Monday, 20 August, 2018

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dMan – Dexterous Manipulation System

The Hstar's dMan system brings autonomous robotic operation to intra-container and warehouse material handling operations, significantly reducing worker injury and resulting costs.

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Large-scale warehouse automation systems have largely solved the problem of bulk product movement, but manual intervention is required for most truck and container loading and unloading operations. dMan will initially target container material handling to address labor-intensive requirements. Building upon RoNA and cRoNA development efforts, dMan will combine high maneuverability and autonomous mobility with dexterous manipulation, able to open container doors and safely handle a wide range of package sizes of 300 lbs or more.

Hstar is working with industry partner Sea Box, and will explore the potential for commercialization through this partner, or with others equally established in the commercial and military freight systems marketplace.

When used under telepresence control in battlefield environments, dMan will enable unmanned material loading and unloading, thereby protecting military personnel from hostile fire and potential injury or death.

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The dMan robot system will initially target container material handling to address labor-intensive requirements by offering the following features:

● Small footprint and high maneuverability: Tight space restrictions often rule out use of pre-packed pallets that require bulky mechanical aids like pallet jacks or fork lifts. In such instances, shipped items need to be manually organized, positioned, and secured. dMan works where most traditional material handling aids cannot. The system can operate in close quarters, pivot on its omnidirectional wheelbase, and navigate ramps. Haptic feedback systems enable dexterous manipulation, with safe placement of loads weighing 300 pounds or more.

● Advanced logistical planning algorithm: Diverse contents and destinations: containers (and trucks) often combine loads from multiple customers with diverse destinations. Packages will be of diverse sizes, weights, and fragility. Packing these in a way that maximizes logistical efficiency, balances loads, and prevents breakage or spoilage is an intelligent function, ideal for autonomic robotic function. dMan software algorithms enable precise, planned freight placement within or removal and delivery from the container.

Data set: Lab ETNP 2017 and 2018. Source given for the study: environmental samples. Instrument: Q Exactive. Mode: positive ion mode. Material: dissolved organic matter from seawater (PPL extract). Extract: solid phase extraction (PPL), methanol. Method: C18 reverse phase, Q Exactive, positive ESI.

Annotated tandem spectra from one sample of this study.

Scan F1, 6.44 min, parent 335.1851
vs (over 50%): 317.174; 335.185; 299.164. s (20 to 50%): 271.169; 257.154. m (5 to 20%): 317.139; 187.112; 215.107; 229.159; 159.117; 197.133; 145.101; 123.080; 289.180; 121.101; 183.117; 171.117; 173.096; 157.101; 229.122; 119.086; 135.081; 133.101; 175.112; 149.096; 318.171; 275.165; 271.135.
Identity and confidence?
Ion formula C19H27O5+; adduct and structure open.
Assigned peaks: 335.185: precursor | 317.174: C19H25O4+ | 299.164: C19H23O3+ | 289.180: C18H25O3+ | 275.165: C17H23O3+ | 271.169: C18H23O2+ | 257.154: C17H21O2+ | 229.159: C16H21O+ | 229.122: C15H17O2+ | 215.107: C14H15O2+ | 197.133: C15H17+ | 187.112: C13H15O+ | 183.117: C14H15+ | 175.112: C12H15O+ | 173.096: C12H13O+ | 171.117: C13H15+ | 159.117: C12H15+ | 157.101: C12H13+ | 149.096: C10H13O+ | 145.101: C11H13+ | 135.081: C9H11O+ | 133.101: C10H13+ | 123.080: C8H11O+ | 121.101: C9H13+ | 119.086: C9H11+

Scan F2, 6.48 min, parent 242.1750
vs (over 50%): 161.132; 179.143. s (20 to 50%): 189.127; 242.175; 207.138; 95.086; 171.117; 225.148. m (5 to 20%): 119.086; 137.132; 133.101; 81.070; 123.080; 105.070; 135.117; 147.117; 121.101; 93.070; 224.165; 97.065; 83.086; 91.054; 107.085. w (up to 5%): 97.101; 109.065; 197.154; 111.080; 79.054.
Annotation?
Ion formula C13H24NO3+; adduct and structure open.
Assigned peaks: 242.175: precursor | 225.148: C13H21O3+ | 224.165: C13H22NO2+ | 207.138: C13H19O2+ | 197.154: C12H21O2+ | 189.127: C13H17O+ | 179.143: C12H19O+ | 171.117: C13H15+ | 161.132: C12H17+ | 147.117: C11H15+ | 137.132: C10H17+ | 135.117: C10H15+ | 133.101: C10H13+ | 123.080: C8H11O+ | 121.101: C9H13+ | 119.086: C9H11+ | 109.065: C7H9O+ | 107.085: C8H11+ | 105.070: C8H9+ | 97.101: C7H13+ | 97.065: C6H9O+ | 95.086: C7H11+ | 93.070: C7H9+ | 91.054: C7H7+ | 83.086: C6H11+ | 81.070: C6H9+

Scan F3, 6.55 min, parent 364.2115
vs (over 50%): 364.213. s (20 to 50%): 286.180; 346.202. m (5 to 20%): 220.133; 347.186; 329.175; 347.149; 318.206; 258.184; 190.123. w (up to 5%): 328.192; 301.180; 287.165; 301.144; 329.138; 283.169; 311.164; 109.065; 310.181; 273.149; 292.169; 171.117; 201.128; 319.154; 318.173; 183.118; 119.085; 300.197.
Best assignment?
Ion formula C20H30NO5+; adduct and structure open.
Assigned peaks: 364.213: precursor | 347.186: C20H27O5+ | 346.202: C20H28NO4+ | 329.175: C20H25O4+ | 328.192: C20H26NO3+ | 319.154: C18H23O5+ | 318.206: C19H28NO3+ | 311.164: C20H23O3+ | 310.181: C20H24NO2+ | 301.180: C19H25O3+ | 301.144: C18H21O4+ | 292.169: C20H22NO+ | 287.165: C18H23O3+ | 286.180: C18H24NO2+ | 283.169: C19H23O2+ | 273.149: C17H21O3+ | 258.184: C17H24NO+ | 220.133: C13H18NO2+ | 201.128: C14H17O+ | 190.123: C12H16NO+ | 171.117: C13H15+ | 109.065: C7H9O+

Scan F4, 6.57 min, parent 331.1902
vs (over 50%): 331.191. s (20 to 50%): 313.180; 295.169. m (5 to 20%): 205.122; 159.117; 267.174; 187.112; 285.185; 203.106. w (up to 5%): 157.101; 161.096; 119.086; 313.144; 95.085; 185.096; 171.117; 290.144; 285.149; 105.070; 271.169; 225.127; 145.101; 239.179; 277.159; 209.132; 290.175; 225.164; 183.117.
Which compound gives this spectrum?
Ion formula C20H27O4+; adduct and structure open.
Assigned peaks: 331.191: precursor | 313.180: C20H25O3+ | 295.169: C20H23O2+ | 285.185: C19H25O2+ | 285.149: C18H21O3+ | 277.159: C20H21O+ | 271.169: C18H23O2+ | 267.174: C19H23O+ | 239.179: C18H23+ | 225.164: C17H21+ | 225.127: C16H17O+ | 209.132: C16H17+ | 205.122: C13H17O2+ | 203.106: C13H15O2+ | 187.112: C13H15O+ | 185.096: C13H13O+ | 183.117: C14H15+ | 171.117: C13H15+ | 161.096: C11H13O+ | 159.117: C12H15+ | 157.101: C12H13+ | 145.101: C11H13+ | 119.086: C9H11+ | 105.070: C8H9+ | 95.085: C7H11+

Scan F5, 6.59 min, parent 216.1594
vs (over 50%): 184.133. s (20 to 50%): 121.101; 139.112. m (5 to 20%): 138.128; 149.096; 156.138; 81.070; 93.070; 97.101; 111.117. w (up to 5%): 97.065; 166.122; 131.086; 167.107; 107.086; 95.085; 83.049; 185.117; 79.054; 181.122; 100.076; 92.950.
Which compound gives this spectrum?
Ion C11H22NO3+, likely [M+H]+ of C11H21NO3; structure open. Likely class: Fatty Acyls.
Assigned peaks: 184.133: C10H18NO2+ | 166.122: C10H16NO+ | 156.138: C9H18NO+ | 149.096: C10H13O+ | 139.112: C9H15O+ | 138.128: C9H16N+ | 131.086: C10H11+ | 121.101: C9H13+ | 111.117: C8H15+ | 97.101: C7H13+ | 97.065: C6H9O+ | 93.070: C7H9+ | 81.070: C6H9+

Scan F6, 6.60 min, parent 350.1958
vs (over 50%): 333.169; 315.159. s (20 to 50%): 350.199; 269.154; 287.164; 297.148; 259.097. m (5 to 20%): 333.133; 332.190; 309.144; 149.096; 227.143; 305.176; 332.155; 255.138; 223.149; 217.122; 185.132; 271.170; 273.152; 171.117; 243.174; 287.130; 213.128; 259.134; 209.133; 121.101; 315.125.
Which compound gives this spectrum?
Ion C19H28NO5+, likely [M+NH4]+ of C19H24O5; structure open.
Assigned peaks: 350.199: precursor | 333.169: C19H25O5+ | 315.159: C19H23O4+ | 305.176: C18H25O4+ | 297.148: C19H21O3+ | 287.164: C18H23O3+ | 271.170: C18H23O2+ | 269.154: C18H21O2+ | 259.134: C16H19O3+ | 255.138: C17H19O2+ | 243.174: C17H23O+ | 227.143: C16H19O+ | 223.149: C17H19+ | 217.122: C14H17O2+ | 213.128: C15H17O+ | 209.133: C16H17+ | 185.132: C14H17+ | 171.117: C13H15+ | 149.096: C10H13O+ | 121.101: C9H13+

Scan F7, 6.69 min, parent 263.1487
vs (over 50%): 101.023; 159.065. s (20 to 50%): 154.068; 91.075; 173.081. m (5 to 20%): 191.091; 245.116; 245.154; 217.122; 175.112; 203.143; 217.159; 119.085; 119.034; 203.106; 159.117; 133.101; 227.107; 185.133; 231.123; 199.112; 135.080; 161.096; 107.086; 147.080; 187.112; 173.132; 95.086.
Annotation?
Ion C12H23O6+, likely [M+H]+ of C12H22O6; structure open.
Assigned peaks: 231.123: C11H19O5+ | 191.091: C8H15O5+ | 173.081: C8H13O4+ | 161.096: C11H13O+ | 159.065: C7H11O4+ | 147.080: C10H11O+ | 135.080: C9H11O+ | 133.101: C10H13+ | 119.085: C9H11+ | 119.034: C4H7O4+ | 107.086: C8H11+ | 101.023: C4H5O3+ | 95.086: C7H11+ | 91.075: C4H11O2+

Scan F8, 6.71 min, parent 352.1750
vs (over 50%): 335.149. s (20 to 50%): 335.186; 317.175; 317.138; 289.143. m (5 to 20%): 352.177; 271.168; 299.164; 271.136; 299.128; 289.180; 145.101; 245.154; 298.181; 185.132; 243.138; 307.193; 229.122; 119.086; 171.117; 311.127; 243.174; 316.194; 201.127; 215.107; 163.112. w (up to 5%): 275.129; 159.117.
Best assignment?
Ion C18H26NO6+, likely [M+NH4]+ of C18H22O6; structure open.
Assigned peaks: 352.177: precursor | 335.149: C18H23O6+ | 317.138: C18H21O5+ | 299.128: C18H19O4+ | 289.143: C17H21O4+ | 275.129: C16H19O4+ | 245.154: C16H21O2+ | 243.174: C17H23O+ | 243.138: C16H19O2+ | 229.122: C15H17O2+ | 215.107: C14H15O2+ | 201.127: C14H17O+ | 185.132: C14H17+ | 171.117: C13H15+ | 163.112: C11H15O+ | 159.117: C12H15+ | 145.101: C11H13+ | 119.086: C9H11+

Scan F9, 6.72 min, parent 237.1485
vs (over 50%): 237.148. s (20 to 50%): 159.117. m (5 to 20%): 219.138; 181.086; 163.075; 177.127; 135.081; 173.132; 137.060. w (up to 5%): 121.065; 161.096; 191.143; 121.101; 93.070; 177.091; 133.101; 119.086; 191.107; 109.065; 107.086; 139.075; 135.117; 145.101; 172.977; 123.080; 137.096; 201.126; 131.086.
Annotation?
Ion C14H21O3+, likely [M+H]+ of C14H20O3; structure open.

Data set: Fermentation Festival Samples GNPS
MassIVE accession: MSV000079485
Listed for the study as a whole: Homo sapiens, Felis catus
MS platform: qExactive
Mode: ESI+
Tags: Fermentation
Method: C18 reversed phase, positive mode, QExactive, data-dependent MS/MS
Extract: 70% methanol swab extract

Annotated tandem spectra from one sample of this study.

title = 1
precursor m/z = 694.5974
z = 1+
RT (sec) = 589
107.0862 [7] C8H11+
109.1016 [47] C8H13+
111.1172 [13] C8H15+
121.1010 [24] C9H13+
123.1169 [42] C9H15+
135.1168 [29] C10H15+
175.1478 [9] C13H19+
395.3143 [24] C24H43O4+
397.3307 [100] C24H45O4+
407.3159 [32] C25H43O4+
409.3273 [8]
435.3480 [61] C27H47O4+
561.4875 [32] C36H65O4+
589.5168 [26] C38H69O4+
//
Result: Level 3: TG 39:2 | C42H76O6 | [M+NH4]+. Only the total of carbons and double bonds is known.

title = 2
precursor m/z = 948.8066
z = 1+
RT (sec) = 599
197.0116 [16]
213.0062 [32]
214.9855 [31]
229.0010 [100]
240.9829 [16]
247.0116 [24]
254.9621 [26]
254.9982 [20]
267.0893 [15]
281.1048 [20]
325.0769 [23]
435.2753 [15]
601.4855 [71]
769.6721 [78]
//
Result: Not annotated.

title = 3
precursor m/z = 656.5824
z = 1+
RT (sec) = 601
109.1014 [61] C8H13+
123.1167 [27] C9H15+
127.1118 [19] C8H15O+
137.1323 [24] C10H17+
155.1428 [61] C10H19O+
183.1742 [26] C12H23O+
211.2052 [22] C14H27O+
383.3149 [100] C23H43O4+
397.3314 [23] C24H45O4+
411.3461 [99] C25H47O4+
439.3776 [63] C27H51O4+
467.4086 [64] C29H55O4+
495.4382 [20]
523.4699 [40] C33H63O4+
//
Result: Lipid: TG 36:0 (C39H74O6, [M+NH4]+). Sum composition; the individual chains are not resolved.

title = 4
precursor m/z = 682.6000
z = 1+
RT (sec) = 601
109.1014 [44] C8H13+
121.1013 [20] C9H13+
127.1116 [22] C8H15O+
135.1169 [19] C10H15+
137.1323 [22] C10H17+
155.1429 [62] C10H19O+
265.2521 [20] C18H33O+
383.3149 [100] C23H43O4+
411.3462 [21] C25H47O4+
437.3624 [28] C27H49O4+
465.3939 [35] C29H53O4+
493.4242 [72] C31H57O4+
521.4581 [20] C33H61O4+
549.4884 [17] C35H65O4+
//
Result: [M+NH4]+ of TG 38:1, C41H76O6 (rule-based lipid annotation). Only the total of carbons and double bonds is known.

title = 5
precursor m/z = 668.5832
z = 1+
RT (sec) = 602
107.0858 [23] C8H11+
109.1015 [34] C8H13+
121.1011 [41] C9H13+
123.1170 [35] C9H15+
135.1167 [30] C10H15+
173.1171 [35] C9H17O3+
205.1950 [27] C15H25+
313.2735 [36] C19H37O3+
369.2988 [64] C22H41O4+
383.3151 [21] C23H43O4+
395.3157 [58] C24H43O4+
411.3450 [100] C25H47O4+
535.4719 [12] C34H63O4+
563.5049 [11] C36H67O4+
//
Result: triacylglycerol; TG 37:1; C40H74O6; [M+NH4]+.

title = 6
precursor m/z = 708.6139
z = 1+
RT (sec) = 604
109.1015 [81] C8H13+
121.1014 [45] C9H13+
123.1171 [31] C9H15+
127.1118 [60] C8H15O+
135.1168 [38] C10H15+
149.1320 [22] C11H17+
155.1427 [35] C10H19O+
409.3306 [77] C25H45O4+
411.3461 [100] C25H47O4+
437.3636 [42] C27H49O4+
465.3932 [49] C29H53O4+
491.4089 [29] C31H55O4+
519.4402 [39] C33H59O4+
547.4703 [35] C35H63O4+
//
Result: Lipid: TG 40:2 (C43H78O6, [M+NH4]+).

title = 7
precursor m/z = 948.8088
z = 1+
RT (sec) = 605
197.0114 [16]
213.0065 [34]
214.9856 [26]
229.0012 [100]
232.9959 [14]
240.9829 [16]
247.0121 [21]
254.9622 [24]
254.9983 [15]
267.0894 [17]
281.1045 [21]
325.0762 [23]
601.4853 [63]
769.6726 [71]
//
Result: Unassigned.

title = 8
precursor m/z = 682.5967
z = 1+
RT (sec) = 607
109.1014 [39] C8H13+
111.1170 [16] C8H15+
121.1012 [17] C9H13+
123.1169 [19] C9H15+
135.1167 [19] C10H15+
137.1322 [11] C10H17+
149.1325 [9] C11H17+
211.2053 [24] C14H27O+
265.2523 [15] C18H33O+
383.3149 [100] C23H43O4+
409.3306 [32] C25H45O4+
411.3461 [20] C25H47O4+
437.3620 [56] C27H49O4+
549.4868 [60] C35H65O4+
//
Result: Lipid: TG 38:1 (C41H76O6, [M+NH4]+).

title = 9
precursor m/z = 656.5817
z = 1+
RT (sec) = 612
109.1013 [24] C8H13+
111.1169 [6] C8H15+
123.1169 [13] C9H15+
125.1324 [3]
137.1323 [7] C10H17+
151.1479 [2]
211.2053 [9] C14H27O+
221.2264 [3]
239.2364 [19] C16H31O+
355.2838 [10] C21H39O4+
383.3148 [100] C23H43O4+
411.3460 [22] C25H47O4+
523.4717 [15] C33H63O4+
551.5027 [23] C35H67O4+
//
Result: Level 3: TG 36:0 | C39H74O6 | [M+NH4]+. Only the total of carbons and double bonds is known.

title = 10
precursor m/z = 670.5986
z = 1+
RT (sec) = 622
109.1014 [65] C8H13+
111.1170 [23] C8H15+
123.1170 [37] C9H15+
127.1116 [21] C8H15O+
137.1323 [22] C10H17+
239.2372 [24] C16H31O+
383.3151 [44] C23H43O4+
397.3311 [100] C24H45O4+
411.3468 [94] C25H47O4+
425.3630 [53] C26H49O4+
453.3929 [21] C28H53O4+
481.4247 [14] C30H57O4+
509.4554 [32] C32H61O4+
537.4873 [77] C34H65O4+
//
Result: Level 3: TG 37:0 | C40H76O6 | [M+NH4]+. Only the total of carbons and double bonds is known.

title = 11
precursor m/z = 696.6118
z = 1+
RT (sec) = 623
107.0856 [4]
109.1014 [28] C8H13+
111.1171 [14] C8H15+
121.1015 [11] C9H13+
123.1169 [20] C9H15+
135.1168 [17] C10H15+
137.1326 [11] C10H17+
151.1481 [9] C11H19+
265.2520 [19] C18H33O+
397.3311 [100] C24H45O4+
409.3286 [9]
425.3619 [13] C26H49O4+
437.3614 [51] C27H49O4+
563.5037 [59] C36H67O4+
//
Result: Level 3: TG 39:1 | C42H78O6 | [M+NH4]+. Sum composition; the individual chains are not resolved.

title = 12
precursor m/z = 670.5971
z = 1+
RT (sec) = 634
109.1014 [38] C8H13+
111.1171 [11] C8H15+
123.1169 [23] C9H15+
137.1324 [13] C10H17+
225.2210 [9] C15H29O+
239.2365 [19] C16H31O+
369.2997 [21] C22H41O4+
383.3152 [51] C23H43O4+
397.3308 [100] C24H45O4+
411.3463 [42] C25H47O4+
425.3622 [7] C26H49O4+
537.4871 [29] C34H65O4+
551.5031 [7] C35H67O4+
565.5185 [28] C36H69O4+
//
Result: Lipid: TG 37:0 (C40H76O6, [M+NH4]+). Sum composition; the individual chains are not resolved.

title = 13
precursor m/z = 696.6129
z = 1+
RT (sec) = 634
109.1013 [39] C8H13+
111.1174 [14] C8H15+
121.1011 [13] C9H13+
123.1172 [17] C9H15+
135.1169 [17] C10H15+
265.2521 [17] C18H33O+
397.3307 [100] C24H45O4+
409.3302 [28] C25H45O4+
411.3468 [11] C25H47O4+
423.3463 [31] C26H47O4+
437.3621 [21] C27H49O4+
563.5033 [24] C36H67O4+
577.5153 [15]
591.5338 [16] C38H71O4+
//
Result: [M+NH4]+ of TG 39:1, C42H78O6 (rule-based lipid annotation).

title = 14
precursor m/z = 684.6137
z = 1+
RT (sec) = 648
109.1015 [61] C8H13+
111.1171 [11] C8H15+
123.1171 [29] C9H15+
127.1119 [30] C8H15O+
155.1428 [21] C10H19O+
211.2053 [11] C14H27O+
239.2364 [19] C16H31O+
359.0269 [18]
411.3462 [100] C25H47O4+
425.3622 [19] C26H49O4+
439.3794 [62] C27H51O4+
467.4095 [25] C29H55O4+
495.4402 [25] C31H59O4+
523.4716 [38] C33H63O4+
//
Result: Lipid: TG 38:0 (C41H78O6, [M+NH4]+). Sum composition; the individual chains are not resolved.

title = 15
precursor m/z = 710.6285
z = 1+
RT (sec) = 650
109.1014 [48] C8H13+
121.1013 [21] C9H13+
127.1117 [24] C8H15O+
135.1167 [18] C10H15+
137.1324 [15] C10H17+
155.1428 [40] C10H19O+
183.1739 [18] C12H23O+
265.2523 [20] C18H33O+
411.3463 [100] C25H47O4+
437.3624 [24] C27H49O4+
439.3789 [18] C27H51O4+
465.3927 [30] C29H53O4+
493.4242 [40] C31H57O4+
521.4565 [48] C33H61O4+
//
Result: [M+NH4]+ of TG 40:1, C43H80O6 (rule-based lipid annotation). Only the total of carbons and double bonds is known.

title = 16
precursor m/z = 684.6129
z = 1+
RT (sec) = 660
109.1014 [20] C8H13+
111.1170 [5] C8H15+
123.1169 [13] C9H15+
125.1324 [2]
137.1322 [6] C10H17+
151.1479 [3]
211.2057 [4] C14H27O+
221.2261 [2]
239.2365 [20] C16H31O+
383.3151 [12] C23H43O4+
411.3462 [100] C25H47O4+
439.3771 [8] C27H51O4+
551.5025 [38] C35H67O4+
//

● Injury prevention: laborers and freight, stock, and material movers experienced over four times the national average rate of musculoskeletal injury (149 per 10,000 workers, vs. 35), and those injured were away from work twice as long (14 days) as the national median. Man assumes the heavy and repetitive lifting that can lead to musculoskeletal and other injuries. Prevention of these injuries saves $1,000 or more per injury day and prolongs the useful career of employees.

● Reduce freight handling time and costs, and improve "perfect order" (on time, on target) shipments. dMan, operating 24 hours per day, can unload 50 TEUs per day, the work of 15 or more laborers. Assuming an hourly union rate plus benefits of $35/hr, a dedicated operator, and a net savings of 10 laborers, savings in one year would amount to $0.7 million. dMan, priced at $200,000, would pay for itself well within the first year of operation, allowing for a generous ramp up.

The Sophisticated sensor suite and artificial intelligence and utilize learned area mapping, geospatial perspective, and collision avoidance to work efficiently.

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Heavy duty robotic hands developed for shipping box container door handling - delicate pinch manipulations or power grips

i-Pbot – an Intelligent robotic pallet

Hstar is developing an advanced omni-directional intelligent robotic pallet (i-Pbot) system for military cargo handling. The i-Pbot will be developed by integrating holonomic drive for high mobility in confined spaces, high strength actuators for active compliance control (articulation, suspension, and sensing), tele-robotics control for enhancing the guidance of robotic pallets, and wireless sensor network for self-location capability. The propelled and actuated tele-robotic device, i-Pbot system, can assure a safely balanced air cargo handling. The wireless i-Pbot swarms will navigate autonomously by swarm algorithms based on each i-Pbot’s weight and proximity to make sure that each i-Pbot parks at the proper location on the aircraft with a proper weight distribution.

Our first application targets military air transport, enabling faster loading and unloading of aircraft and improved ground logistics to increase sortie rates and accelerate end-to-end cargo delivery. Hstar plans to extend its application of robotic material handling technology and ConOps to a broad range of commercial applications, including commercial air freight, warehouse, plant floor, and multi-modal shipping operations.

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